Let's be honest, if you're reading this you've decided to take a break from the Seahawks.
Just admit it, it's okay.
Now that that's sorted, what's left for the Mariners the rest of the way?
Good question and one that I'd love to answer with broad, sweeping thoughts and theories to help instill a sense of accomplishment for this year's team and provide hope for next season.
That, however, would be madness, although last night's Tampa Bay" href="http://seattletimes.nwsource.com/html/mariners/2018918186_mariners15.html" target="_blank">come-from-behind win against Tampa Bay was a pleasant surprise.
Honestly though, I'm just here trying to keep expectations manageable and provide five reasonable goals for the M's for the rest of the 2012 season.
Most in an ideal world should serve as building blocks, but one or two might simply be nice to have for the sake of helping make the season not seem like a total failure.
No, not for the team's final record, but just in general for the remainder of the season.
Since the All-Star break the M's have been up, down and all around, yet through it all, they've come to play just about every night in every facet of the game.
While it would have been easy for the team to collectively mail it in for the second half, it seems this group genuinely wants to give it a go as we saw last night, for example.
Will they do it?
I actually think they can. With 44 games left to go, an even split of 22 wins and losses seems reasonable, although the September schedule does scare me a bit.
A rough goal of 76-86 is far from exciting, but even if they're not perfect it would be an improvement from last year and the team would also avoid losing 90 games.
Ok, let's list off who the Mariners have in their starting rotation...Felix Hernandez, Jason Vargas, and???
On Monday, I put forth my case for Hisashi Iwakuma as the team's No. 3 pitcher given his recent string of solid outings. It's almost a shame that the season will be over in a few weeks given the fact that Iwakuma finally looks like he's figured out what he needs to do.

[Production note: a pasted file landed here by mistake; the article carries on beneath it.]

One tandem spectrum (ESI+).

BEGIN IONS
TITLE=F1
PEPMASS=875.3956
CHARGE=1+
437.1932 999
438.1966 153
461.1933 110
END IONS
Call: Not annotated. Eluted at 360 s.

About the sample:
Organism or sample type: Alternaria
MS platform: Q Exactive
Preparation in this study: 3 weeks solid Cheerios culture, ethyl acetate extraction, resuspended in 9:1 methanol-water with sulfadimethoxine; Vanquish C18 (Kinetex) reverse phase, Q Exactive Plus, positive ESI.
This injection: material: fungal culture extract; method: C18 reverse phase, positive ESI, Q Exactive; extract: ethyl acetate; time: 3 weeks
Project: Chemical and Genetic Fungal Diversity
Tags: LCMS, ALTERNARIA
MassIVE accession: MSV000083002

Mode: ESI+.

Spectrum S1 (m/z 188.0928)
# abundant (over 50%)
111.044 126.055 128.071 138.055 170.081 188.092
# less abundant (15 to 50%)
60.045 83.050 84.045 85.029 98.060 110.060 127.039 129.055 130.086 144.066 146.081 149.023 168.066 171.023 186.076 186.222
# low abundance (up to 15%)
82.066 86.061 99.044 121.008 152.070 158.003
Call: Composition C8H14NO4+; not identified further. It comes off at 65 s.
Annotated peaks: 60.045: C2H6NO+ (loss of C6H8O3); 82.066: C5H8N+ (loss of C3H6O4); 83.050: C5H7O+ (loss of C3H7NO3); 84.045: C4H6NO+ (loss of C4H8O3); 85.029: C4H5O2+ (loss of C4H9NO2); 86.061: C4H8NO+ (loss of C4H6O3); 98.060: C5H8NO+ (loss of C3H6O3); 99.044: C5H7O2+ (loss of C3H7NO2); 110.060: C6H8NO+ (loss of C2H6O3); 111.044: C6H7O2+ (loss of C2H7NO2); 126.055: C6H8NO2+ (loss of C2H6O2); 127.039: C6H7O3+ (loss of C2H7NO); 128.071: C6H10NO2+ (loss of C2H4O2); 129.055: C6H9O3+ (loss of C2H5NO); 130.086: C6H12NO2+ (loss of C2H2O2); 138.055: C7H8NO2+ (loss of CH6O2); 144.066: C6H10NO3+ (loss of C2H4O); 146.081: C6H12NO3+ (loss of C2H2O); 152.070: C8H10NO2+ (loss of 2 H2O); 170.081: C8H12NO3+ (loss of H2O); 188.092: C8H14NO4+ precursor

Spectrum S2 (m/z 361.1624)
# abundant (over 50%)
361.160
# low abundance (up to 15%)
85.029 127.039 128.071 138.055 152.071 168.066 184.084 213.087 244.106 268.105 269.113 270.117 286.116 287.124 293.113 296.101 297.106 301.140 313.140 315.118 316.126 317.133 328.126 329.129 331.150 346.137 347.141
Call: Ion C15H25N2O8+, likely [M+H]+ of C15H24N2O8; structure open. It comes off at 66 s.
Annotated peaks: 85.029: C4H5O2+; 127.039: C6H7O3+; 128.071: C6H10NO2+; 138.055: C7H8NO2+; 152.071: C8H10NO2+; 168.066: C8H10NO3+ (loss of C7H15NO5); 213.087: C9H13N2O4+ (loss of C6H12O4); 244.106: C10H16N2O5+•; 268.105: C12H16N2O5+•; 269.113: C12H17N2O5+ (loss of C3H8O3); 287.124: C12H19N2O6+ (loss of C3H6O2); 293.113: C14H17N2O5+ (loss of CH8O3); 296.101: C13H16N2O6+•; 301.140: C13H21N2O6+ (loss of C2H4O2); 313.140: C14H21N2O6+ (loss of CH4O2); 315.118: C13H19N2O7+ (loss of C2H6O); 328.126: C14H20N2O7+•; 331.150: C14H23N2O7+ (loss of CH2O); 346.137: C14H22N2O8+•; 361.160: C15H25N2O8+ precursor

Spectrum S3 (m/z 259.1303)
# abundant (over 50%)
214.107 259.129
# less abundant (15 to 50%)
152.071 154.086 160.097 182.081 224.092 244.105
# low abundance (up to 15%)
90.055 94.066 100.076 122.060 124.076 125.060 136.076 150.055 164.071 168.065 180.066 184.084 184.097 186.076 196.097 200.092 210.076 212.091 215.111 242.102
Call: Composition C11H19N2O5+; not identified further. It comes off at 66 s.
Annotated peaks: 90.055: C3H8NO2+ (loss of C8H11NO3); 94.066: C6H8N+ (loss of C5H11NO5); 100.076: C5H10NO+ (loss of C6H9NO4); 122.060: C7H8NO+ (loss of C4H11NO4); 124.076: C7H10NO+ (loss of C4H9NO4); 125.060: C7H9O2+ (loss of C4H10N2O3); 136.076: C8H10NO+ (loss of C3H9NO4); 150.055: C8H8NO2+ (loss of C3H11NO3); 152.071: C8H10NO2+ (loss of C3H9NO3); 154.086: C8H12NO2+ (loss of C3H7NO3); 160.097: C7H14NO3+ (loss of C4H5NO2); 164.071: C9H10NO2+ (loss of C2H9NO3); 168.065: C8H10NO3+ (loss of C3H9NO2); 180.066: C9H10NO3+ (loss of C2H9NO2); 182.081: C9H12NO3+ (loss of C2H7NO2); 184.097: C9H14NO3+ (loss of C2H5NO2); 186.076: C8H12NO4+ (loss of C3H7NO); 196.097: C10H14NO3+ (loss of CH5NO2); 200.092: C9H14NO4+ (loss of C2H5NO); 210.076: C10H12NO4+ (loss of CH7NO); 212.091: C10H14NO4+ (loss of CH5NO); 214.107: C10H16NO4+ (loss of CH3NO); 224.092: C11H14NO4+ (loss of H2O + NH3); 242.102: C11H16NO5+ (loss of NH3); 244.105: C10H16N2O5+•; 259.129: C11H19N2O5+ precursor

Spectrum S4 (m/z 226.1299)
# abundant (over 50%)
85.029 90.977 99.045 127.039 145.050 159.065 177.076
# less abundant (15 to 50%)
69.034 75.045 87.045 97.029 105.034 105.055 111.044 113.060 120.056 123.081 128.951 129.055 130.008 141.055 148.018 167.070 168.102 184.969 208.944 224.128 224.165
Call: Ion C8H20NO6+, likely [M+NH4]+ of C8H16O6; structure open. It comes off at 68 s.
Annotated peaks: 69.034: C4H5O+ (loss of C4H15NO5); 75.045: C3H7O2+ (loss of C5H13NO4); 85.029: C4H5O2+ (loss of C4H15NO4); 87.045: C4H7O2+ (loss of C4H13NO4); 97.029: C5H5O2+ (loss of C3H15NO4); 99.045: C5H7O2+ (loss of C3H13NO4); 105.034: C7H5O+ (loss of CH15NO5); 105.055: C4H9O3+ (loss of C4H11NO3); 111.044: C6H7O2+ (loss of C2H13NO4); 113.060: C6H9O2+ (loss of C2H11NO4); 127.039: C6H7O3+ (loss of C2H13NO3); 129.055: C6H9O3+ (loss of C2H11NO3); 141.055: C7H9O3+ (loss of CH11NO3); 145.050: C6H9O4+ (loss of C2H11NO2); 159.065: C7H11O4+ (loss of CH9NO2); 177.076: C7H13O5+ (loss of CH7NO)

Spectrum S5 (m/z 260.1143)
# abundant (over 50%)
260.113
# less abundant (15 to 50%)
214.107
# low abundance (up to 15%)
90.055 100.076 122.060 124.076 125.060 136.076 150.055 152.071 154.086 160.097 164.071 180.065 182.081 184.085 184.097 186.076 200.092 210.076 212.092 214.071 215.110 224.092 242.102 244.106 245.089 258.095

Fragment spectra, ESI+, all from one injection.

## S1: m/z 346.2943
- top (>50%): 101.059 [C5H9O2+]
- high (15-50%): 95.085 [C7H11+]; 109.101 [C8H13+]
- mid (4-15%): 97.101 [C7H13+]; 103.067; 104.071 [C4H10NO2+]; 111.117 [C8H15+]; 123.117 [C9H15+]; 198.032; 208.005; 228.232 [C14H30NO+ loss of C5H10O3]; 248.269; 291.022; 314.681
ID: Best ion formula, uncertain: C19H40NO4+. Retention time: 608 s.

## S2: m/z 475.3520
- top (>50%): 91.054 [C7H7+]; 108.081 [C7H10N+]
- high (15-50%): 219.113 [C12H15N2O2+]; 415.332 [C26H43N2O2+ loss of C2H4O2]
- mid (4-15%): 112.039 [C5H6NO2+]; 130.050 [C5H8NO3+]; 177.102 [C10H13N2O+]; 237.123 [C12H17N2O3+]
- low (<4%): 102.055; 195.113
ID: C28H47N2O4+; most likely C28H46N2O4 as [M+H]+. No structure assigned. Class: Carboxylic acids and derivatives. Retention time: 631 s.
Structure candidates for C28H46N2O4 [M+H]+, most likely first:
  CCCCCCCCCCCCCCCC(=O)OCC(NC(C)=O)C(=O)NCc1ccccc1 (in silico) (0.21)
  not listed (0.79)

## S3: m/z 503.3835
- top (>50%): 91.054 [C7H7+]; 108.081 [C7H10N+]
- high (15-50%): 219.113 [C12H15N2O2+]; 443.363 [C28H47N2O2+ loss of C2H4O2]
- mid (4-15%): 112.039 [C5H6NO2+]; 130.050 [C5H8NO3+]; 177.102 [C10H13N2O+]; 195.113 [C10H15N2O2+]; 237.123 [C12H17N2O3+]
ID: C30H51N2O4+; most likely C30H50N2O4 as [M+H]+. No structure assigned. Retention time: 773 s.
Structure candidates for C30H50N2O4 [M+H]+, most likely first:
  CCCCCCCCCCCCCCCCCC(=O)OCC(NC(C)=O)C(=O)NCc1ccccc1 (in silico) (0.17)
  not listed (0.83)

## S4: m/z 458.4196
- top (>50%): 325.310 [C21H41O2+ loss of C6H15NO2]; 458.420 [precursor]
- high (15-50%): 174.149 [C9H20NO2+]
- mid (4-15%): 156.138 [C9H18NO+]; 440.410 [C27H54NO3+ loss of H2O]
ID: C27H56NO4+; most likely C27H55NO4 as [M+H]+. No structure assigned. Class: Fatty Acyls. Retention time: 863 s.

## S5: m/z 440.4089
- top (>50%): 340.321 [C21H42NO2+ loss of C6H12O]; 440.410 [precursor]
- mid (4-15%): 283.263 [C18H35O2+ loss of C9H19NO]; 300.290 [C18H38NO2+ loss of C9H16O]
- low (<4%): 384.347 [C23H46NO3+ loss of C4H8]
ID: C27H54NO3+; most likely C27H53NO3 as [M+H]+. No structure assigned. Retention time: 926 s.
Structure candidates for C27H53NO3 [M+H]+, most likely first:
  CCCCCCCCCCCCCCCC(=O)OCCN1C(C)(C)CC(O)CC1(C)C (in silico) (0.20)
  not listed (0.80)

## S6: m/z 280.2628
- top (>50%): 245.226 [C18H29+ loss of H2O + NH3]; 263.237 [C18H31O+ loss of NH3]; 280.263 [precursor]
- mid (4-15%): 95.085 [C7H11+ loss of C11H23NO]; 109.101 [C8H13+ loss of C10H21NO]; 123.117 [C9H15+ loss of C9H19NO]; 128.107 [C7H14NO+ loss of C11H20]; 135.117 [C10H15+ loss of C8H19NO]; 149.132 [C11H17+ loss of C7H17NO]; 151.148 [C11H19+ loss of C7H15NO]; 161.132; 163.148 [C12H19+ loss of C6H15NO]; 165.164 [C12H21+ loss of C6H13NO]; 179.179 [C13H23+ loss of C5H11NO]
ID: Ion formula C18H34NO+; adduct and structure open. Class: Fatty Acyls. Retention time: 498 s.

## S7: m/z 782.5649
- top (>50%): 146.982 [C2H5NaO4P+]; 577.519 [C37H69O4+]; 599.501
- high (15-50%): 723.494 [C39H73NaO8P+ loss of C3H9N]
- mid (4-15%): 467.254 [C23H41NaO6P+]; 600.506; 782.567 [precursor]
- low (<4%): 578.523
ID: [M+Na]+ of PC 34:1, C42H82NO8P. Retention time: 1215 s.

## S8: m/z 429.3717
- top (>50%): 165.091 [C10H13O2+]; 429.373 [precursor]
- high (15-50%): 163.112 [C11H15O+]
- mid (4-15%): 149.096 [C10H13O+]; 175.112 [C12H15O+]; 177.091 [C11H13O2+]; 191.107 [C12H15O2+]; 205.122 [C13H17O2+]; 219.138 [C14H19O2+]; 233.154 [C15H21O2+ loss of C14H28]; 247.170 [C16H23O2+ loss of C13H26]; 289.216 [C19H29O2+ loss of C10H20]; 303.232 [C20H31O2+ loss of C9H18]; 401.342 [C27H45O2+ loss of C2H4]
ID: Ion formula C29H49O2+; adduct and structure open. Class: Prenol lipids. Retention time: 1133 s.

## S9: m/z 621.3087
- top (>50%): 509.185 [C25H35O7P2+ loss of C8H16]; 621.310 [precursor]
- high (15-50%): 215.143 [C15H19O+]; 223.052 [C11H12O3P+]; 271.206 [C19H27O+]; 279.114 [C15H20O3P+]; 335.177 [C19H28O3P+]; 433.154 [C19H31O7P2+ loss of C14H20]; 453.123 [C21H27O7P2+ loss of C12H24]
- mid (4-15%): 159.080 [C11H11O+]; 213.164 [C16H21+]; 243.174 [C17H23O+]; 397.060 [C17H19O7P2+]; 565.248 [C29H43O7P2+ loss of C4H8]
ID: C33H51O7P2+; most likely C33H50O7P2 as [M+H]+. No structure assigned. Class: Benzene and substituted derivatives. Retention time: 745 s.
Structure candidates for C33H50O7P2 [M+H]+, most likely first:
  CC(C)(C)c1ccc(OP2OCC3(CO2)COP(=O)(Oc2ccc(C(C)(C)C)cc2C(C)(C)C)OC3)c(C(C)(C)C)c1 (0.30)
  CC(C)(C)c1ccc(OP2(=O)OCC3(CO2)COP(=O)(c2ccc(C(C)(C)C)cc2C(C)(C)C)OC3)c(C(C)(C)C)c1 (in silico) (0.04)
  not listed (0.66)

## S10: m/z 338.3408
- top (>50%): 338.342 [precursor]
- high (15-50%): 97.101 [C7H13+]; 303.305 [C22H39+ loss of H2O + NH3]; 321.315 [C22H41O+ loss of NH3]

Beyond him though, the M's are offering up Blake Beavan and Kevin Millwood.
For now, I like both guys as they've managed to stick around through thick and thin, but I'm not sure I love either of them beyond this year.
While it would seem unlikely that Millwood would come back for another season, Beavan's situation could very well depend on how Iwakuma fares, whether either Erasmo Ramirez or Hector Noesi figures out how to pitch in the majors come September if given the chance, or if any of the "Big Three" make any significant strides next year at spring training.
In other words, don't count Beavan out.
He's neither flashy nor exciting, but he's looked good since returning to the roster following the All-Star break.
If he can continue to pitch six-plus innings, only give up three to four runs and strikeout a few hitters along the way, much like Iwakuma, he could very well end up cementing his status as the No. 4 or 5 starter next season at the back of the rotation.
It's in some ways an insignificant point, but one that could be considered "nice to have."
Friday night's loss to the Angels was in many ways a lost opportunity for Felix to notch another win in what has turned out to be another impressive season.
Since losing to the San Diego Padres on June 12th, Felix has not lost a single game. That's more than two months of watching Felix pitch near flawless baseball.